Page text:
The movie theater Camera was located in the Friedrichstraße gateway area, but was forced to leave in 1958 due to the worsening condition of the building. The presentation hall was dismantled, but was later reopened under the name OTL (Oranienburger Tor Lichtspiele). During the reconstruction work the facade was partially changed and a lobby area was built to house cash registers and checkout aisles. The roof was also rebuilt. This created the current entryway. The movie theater is still used today as a theater area, and after further reconstruction in 1972, it was renamed Camera.

Though having suffered only moderate damage during the second World War, the building was slated to be demolished as a result of two engineering opinions from 1969 and 1977; it had not once been renovated, despite relatively continuous and intensive use. A new street was planned on the site and would have created a shortcut between Oranienburger Straße and Friedrichstraße.
The demolition began in 1980. The dome was torn down and the movie theater closed. The remaining portions of the building were scheduled to be demolished in April 1990.

On February 13, 1990, two months before the planned detonation, the group Künstlerinitative Tacheles occupied the building. The group tried to prevent the demolition through discussions with the building management in Berlin-Mitte, which was legally responsible for the complex, by registering the building as an historic place. The planned demolition was not delayed however, until the group managed to get the Berlin Round Table to issue a last-minute injunction.

The artists' initiative had a new engineering survey done to evaluate the building's structural integrity. The study found that the building was in surprisingly good shape, and it was named a historic landmark shortly thereafter. Its status was officially recognized after a second survey done in February 1992.
In the beginning the centre was run by well-known curator Jochen Sandig who expanded the building considerably. In its early days, Tacheles provided both housing and work space for its artist residents. In 1991, the associated housing burnt down, and there was considerable suspicion that the fire was started deliberately in order to pave the way for a new art centre. Among the early exhibitors were artist Mark Divo, sculptors the Mutoid Waste Company, musicians Spiral Tribe, theatre group DNTT, performance artist Lennie Lee, dancer/ choreographer Sasha Waltz, Ramm Theater, and many others.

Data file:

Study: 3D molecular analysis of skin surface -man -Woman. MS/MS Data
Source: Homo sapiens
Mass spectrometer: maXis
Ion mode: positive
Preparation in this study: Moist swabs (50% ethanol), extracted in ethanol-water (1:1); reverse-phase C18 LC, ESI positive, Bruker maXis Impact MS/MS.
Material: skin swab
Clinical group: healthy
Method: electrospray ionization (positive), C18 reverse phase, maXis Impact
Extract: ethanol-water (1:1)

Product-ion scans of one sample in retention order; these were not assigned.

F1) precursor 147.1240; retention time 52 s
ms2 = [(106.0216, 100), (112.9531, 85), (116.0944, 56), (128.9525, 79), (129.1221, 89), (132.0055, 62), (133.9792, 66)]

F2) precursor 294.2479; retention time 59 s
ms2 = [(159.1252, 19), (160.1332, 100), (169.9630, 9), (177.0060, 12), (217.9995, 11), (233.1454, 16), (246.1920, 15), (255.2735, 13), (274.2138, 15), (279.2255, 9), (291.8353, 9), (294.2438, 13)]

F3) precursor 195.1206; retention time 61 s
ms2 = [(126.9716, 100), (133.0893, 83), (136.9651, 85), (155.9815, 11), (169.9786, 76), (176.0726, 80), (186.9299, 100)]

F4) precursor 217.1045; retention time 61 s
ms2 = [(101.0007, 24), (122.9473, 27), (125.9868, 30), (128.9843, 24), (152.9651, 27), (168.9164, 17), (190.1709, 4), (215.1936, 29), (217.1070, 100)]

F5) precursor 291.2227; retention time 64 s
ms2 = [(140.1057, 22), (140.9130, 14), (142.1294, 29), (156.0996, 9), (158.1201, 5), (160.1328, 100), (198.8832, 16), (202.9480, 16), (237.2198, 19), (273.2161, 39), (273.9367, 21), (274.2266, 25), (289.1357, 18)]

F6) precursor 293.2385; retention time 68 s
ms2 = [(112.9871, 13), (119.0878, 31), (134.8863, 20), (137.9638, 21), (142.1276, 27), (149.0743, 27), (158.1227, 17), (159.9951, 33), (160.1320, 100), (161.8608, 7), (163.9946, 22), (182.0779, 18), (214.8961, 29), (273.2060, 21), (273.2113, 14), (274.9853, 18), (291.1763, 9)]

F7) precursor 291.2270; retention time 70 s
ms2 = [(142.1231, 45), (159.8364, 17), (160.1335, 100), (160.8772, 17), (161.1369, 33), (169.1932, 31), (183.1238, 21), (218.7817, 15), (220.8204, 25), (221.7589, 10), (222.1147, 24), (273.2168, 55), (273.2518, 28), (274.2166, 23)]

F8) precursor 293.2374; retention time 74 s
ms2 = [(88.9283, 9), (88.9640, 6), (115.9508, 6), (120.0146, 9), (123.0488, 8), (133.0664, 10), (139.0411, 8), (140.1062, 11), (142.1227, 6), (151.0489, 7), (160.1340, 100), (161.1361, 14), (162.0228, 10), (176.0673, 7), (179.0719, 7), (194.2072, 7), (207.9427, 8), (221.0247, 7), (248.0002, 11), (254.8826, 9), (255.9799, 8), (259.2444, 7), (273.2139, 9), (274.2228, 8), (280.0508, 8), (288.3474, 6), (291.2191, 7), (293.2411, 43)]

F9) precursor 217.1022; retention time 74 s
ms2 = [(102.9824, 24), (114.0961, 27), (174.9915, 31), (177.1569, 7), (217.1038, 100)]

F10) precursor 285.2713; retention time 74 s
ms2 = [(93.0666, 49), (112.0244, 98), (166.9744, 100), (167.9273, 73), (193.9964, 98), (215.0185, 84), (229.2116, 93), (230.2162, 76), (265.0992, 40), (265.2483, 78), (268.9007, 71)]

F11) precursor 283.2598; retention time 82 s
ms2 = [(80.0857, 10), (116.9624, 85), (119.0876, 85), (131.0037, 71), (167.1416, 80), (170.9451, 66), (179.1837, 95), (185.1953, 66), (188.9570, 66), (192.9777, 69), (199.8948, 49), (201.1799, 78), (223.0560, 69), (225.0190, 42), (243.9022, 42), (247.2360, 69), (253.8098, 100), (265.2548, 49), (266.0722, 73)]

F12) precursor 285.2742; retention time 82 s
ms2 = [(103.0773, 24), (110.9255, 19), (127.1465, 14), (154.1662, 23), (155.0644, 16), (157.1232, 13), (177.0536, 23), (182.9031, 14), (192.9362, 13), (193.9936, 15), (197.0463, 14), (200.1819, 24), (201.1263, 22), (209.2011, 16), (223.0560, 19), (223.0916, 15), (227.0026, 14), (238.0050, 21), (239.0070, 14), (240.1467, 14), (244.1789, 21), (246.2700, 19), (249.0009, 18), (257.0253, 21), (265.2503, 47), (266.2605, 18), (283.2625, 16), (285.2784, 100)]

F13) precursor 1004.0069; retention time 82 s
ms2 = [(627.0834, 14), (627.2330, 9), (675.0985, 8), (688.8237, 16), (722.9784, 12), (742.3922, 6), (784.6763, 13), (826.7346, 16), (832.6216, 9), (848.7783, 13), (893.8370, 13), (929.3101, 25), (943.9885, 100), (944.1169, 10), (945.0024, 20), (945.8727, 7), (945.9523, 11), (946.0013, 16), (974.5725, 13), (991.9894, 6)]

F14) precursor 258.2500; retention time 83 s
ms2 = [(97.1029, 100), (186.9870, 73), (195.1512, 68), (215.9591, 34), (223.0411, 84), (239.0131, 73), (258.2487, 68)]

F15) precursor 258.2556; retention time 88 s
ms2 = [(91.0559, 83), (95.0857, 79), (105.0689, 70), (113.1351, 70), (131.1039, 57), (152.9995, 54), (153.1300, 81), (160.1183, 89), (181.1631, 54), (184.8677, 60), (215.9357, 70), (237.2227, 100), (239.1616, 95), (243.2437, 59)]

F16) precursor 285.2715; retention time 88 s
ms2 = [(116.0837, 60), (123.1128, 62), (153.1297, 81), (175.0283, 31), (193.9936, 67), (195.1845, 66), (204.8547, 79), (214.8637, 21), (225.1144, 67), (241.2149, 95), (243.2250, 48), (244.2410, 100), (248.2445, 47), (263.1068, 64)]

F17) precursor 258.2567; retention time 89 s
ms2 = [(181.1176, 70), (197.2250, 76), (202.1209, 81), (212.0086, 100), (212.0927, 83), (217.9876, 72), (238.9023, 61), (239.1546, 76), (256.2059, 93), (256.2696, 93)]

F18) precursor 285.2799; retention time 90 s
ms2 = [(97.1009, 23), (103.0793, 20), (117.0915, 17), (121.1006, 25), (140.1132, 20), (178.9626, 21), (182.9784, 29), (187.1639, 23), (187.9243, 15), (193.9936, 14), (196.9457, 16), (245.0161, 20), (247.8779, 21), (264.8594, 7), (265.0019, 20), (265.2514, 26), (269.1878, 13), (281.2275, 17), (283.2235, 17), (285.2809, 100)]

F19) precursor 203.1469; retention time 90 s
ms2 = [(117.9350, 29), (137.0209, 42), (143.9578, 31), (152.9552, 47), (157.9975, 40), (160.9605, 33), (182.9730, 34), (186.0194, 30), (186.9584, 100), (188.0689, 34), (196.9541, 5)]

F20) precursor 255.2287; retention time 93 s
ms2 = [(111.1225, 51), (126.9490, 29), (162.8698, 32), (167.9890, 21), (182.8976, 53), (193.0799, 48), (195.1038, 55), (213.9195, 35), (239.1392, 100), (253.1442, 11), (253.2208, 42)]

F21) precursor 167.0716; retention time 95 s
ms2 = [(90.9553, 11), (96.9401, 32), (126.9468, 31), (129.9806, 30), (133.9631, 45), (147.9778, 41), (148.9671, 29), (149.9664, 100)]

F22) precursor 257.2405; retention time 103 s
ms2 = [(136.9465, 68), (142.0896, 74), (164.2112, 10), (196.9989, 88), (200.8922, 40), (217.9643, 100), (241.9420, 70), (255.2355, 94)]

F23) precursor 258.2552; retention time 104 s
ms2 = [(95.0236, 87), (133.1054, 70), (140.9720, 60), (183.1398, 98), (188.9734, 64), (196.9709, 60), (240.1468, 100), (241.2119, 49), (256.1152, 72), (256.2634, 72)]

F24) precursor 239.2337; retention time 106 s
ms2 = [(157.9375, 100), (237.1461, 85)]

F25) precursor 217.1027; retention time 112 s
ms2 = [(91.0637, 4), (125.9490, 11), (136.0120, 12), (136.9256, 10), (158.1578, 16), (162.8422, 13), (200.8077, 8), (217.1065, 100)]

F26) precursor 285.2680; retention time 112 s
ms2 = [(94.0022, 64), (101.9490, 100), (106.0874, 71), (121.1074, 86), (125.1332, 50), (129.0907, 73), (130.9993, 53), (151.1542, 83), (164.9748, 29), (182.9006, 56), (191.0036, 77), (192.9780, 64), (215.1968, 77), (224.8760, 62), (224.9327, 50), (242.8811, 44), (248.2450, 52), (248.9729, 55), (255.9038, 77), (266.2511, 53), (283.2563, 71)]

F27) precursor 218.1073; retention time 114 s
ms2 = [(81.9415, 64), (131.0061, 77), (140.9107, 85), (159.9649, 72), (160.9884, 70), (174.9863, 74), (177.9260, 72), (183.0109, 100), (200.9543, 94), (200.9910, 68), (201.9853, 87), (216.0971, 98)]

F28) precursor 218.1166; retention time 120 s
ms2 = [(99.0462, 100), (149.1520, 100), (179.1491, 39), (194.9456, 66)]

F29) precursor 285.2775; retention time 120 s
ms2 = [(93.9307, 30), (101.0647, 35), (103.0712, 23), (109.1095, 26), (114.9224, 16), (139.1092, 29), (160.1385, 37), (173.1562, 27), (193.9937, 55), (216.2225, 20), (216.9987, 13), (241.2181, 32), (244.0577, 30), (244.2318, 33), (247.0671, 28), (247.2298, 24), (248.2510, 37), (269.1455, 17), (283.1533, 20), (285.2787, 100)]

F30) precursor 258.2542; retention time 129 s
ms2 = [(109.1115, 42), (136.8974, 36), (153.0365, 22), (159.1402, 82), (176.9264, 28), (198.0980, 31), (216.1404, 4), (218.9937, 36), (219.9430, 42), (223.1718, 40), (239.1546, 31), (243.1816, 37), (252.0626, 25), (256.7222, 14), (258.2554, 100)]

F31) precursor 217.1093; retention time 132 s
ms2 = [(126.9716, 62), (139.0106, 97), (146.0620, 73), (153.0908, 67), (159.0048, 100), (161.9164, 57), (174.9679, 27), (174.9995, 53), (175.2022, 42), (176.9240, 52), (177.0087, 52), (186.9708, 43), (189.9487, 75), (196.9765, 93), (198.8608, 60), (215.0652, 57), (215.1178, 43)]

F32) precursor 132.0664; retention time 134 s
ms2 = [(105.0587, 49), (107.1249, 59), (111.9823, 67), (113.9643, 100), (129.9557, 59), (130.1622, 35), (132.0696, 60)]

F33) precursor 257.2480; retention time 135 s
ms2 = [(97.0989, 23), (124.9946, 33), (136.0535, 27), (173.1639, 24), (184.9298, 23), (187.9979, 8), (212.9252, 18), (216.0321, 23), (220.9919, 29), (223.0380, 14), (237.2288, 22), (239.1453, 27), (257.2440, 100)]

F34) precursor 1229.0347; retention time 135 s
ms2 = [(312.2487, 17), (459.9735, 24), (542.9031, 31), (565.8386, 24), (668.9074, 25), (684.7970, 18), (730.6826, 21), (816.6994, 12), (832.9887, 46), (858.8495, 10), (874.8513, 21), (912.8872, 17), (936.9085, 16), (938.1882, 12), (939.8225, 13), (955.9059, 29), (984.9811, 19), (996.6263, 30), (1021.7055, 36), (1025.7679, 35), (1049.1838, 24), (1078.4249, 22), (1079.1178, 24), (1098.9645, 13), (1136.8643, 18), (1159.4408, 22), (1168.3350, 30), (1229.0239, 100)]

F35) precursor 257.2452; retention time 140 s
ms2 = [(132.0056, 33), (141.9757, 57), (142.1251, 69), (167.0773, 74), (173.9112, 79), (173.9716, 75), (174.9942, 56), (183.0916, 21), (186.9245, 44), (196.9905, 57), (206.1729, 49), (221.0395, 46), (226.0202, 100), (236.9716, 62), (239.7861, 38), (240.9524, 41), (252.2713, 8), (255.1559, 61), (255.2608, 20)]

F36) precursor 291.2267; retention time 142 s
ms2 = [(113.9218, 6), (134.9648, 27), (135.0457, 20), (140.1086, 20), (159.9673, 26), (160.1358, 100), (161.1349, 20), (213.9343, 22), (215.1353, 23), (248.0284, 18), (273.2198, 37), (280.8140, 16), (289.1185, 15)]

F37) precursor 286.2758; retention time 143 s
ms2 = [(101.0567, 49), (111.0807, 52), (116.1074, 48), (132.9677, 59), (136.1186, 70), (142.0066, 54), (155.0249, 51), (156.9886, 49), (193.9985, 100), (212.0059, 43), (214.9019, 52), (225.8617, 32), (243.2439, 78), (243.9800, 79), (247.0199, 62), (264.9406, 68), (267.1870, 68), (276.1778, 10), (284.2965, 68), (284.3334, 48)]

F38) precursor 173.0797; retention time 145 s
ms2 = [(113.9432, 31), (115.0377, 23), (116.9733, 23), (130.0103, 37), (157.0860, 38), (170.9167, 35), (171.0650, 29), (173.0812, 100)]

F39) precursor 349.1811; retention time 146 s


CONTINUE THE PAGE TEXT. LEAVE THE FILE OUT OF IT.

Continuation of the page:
There was an appreciable amount of disagreement among the East German and West German artists due to their conflicting views and concepts for the space. In the meantime, however, Tacheles has become a central part of the art, activist, exhibition and communication scenes in Berlin, and is officially registered as Tacheles, e. V.. In 1996 and 1997, politicians, sociologists, architects, and artists discussed the preservation and future use of the complex at Metropolis Berlin, Hochgeschwindigkeitsarchitektur (Metropolis Berlin, High Speed Architecture).

The building was painted in bright colors and a large courtyard behind the building holds several sculptures erected using rubble, debris, vehicles and other objects. It became an art centre with a cafe, cinema, performance space, workshops and exhibition space.
The lease with the property owner expired at the end of 2008 and the future of the art centre became uncertain.

On 4 April 2011 the owner HSH Nordbank scheduled an eviction, but it was not carried out. Instead, on the next day, the gastronomy and cinema left the building peacefully in return for a payment of 1 Million Euros from an anonymous source. Eighty artists vowed to stay on with their ateliers and metal workshops. One week later, the sequestrator ordered an almost 3 m tall wall to be built, separating the Oranienburger Straße from the building's courtyard. The future concept for the building remains undecided.

Present time
On September 4, 2012, the remaining 40-60 artists left peacefully, after pressure from the owner - after 22 years. The Metallwerkstatt is still existing and fighting against eviction.
Several artists and programmers created a Tacheles 3D online art gallery, to open up new rooms for the Tacheles artists, and to continue the spirit of Tacheles online. The association Artprotacheles aims at expanding the idea of Tacheles through Mobile Atelier Projects and has already realised the first one in Berlin Friedrichshain.